CV being rejected? Think you’re right for the role? Just want to get in front of the hiring manager and then you know you’ll be able to sell yourself? It might not be you; it might be your recruiter…
In this blog, I’m going to cover 5 things to discuss with your recruiter before letting them put your CV forward. Points such as those below could be the difference between getting interviewed or being rejected, so if this really is the job of your dreams make sure that you cover these 5 questions to ask your recruiter next time you speak.
5 questions to ask your recruiter.
The CV: Is your recruiter hell-bent on having your CV?
Maybe your recruiter has insisted he or she cannot proceed in the process without your CV. This may indicate your recruiter is only dealing with the hiring company via email, and this will likely mean a weak relationship between them. Remember, the best way to introduce a candidate to a hiring company is via the good old telephone and to tell the company why this candidate (you) is right for the role.The client should generally be able to commit to a phone interview or face to face interview there and then, with the CV to follow. This will happen when the hiring company trust the recruiter’s judgement enough to not even have to see a CV, which brings me on to point 2…
The hiring company: has your recruiter met the hiring company?
It could be a coffee at the local golf club, a pint in London or a drop-in to the office; they are all opportunities for your recruiter to build a solid relationship with the hiring company. How many times have they met? If not, then why?
The chances are that if your recruiter has not even been able to close a meeting with the hiring company, the relationship between them and ensuing lack of trust significantly limits your chances of getting an interview there too.
The Hiring Manager: Is the recruiter dealing with the hiring manager, or HR / internal recruitment?
Not to knock the people over at HR – they have a difficult job to do – but they more often than not deal with a very strict application process and may even reject CVs that a hiring manager wouldn’t. The hiring manager does the job daily and will be working directly with you, so they are the best placed to explain the opportunity and identify who would be the right fit for the role.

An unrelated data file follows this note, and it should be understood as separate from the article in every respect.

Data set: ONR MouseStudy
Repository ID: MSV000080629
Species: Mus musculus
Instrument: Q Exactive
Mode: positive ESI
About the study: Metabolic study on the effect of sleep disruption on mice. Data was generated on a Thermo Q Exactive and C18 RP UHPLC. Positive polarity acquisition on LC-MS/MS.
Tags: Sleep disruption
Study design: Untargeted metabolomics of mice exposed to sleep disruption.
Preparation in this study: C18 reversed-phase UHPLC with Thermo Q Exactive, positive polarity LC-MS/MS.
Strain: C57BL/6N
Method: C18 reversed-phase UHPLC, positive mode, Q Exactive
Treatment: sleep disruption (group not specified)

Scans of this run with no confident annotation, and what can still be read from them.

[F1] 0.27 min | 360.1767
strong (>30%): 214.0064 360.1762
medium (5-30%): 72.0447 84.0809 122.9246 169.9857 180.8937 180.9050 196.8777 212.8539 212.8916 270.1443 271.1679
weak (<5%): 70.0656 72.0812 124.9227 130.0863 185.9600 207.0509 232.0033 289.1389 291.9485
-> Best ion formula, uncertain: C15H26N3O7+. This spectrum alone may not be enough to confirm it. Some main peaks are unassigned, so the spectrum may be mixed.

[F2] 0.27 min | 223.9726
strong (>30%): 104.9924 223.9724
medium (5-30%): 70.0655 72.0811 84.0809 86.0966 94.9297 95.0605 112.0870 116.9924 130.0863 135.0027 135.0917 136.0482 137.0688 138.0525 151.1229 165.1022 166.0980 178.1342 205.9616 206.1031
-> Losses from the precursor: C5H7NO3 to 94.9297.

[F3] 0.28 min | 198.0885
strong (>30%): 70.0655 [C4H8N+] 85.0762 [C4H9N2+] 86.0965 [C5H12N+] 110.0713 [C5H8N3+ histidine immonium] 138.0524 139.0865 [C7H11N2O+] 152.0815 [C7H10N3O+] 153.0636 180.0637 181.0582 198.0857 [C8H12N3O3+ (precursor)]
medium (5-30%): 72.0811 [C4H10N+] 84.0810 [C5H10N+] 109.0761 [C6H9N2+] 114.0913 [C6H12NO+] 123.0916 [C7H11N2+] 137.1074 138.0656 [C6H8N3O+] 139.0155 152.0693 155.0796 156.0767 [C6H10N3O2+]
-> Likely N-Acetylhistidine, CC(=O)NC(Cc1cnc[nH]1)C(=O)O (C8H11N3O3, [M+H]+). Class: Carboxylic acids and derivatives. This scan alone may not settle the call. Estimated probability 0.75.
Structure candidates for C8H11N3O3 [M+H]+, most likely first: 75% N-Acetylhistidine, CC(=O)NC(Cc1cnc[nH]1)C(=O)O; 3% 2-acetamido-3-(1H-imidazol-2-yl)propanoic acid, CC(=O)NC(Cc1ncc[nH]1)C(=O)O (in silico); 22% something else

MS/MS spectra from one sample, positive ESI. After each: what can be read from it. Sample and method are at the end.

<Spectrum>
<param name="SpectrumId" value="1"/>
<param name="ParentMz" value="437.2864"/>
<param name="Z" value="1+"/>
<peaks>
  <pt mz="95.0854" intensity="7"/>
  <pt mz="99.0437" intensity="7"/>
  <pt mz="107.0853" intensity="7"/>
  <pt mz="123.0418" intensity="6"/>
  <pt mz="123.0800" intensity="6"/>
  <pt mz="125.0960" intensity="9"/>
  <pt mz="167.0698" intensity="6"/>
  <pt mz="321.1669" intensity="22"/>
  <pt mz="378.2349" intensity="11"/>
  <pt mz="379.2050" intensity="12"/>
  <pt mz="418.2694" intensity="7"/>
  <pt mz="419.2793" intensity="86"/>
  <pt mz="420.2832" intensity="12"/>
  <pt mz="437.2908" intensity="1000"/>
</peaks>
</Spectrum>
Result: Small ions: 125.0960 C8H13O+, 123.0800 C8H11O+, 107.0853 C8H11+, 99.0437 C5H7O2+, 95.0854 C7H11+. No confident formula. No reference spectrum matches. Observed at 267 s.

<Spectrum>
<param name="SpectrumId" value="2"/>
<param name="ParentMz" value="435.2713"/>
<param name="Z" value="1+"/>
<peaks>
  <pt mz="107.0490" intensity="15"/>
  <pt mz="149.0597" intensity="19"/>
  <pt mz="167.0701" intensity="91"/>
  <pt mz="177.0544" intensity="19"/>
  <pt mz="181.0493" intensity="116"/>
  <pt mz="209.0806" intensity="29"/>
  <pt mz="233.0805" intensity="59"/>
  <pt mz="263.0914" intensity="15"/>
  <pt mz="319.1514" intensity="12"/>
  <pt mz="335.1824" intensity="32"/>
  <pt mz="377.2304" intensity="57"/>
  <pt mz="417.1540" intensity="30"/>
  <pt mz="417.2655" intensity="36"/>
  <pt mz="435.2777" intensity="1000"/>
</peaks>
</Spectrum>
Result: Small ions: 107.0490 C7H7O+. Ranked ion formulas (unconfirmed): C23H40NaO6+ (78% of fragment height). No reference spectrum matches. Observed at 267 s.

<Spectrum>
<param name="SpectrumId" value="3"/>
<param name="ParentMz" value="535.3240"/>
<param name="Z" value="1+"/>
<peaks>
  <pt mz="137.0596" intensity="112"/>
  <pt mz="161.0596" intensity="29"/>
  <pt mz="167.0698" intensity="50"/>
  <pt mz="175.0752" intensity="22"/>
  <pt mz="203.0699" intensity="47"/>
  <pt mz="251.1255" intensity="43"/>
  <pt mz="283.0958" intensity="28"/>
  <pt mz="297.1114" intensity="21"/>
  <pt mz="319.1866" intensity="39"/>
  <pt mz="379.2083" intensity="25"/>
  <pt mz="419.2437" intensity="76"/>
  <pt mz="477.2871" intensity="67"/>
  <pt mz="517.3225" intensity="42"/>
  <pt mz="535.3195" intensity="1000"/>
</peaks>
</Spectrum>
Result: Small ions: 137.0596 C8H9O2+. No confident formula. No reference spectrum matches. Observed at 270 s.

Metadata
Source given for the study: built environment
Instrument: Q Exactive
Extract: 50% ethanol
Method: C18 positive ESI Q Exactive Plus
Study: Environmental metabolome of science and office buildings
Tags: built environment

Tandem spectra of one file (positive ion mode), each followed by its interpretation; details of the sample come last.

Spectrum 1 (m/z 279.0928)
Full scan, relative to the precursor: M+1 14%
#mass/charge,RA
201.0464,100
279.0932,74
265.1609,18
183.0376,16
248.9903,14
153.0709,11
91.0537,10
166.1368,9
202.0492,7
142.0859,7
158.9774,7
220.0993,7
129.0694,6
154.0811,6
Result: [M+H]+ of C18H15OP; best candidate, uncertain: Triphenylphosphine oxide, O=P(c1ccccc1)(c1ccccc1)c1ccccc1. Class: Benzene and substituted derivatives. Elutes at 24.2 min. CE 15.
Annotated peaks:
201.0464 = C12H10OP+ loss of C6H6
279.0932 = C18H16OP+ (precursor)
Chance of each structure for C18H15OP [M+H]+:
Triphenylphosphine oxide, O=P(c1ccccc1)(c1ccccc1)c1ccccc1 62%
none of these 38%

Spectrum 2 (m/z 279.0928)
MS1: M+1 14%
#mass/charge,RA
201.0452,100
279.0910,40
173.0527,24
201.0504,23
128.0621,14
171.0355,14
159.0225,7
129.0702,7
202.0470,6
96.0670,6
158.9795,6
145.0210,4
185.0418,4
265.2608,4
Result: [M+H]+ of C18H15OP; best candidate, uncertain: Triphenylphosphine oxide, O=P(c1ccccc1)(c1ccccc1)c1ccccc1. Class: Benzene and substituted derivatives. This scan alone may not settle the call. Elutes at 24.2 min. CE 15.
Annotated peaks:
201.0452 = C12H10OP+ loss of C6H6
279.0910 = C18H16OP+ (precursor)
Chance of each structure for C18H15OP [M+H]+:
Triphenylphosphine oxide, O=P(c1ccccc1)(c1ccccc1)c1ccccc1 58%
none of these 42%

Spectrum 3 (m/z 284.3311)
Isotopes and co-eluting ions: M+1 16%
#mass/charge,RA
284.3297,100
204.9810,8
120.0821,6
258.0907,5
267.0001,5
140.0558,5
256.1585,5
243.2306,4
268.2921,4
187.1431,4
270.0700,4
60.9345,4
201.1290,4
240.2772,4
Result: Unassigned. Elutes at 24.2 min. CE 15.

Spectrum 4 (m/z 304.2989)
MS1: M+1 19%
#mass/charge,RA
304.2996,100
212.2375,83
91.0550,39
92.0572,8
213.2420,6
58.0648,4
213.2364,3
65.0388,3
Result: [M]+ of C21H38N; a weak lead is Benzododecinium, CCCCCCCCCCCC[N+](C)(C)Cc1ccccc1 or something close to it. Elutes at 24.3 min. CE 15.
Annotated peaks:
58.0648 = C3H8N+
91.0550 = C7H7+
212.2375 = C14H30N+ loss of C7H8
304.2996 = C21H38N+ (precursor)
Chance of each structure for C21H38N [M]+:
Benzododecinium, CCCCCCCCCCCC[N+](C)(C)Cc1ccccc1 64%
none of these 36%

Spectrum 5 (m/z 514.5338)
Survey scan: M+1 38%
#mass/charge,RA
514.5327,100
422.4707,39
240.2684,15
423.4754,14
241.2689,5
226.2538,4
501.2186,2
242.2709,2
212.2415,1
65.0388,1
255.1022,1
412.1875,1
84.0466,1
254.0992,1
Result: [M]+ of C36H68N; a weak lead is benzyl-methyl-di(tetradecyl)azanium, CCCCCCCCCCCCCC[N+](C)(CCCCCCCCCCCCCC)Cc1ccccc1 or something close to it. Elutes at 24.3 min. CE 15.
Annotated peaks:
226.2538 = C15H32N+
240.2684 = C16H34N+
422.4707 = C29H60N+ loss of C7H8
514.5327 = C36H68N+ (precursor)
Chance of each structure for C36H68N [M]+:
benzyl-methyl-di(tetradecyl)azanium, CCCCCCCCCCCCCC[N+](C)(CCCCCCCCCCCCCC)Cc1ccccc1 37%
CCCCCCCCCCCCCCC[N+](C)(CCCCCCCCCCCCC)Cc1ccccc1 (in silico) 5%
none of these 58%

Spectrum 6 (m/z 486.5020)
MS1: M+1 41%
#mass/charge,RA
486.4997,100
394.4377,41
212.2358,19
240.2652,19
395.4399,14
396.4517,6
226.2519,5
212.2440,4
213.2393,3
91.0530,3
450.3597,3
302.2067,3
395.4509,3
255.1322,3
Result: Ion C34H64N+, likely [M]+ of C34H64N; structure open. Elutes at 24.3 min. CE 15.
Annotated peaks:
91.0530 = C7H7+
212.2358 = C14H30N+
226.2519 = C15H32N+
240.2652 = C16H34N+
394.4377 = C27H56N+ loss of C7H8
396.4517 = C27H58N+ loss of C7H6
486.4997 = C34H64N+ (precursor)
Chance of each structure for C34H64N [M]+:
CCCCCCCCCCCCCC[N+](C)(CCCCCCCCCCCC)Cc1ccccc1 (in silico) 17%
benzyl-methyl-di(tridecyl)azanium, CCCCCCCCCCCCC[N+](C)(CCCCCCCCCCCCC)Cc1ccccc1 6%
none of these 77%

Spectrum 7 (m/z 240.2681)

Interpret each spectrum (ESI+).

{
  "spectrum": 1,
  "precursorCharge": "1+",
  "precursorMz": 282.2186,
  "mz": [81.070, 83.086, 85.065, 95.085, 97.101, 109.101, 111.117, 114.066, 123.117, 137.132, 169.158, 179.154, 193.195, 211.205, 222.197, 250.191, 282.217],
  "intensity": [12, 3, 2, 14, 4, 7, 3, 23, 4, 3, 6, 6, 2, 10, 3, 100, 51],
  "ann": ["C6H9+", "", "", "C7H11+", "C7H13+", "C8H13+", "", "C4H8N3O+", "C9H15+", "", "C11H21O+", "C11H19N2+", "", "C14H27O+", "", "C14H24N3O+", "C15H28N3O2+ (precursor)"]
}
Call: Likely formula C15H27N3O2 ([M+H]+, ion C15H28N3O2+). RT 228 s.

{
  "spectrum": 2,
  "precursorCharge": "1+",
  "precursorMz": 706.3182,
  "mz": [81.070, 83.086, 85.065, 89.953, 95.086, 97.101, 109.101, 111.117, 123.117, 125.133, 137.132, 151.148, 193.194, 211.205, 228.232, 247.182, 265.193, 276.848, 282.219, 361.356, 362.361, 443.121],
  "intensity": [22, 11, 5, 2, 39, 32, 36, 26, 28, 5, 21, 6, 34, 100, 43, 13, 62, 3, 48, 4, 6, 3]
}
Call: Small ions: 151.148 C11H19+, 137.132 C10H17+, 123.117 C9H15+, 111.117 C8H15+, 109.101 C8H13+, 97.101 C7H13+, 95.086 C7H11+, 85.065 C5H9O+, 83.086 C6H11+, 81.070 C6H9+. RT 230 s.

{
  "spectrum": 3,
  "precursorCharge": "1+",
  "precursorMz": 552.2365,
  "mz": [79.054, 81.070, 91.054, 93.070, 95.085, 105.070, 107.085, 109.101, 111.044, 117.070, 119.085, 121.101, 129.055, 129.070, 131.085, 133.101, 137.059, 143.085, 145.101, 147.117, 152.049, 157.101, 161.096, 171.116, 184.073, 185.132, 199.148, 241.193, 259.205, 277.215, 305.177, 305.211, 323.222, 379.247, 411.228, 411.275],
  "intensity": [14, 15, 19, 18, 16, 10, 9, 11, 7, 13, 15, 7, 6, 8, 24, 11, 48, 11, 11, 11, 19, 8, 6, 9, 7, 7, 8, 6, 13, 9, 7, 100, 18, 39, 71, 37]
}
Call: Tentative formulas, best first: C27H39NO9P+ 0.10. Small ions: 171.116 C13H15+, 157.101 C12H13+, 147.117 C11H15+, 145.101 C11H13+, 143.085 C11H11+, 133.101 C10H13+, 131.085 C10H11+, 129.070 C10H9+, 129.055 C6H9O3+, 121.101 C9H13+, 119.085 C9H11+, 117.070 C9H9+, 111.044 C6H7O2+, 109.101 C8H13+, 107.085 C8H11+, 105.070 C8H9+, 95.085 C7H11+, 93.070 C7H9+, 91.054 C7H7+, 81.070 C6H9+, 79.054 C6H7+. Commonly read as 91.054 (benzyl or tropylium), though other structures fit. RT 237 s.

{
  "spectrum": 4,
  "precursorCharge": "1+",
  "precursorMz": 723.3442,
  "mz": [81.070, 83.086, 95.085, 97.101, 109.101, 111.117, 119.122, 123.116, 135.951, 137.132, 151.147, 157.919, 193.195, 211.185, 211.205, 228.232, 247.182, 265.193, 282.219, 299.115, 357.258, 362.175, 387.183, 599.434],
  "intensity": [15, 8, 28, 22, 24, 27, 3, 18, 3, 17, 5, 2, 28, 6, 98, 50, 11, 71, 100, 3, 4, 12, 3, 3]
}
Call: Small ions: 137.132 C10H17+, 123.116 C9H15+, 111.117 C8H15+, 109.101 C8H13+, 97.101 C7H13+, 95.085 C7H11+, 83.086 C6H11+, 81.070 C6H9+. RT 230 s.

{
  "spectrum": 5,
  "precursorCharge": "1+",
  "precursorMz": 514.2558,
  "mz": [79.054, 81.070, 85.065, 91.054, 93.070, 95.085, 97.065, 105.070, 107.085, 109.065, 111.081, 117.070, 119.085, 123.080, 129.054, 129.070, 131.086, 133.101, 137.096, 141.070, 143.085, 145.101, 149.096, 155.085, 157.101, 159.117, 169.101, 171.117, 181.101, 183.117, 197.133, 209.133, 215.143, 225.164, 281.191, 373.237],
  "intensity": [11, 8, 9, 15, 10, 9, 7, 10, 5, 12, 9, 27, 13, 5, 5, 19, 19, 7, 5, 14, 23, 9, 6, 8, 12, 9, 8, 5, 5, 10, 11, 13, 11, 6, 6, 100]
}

If your recruiter has direct access to, and even better, a good relationship with the hiring manager it is a lot more likely that your CV will be given the time of day and won’t be rejected on the off-chance that you fail to tick every single box on a corporate candidate requirement sheet.
The Role : This is an especially important one; ask your recruiter how much they know about the role, and I mean how much do they really know about the role.
If their response is anywhere close to “oh, well the company told me they had this role and sent me a job spec” then the likelihood is not much. How many times have you read a job spec and come away thinking about the ground-breaking in-depth revelations you have gained from it, not to mention what kind of personal characteristics you should have to be considered for the role. “You must do this… you must have this” … Boring and useless.
Your recruiter should be able to tell you what steps they’ve taken to really be able to home in on finding the right candidate for the role, and how you fit with that. A great example of this would include having asked competency-related questions to discover exactly how the successful candidate will be measured in their first 6 months to be deemed a successful hire. A question such as this also makes a great question to ask the company come interview time, read more about that here.
The History: How many times has your recruiter placed someone with the hiring company? Is it the first time they are working with them?
If your recruiter has placed 10 people in this company before, chances are that the hiring manager at the company trusts the recruiter’s judgement and is open to meeting the candidates that said recruiter puts in front of them.
Another question to ask is how long has your recruiter been working on this role? If it’s been 10 months and this role is still unfilled this will again give you a good indication. There may be a communication or relationship breakdown, or maybe the recruiter isn’t able to speak to the right people and is having to deal with complicated application processes that almost bring hiring to a standstill.
The most important element when working with a recruiter is communication. You should never feel like there are questions you can’t ask your recruiter and your recruiter should never be cagey in their answers. The best recruiters will keep you constantly updated throughout the process of working with you and ensure that the outcome is what is best for you. That said, it is a two-way process, and mutually beneficial for both parties to be open, honest, and responsive, so it is advisable that you always reply to emails and calls quickly, even when you are not sure or happy. A good recruiter can be hard to come by so make an effort to build your relationship as it’s likely there will be an opportunity again to work together in the future.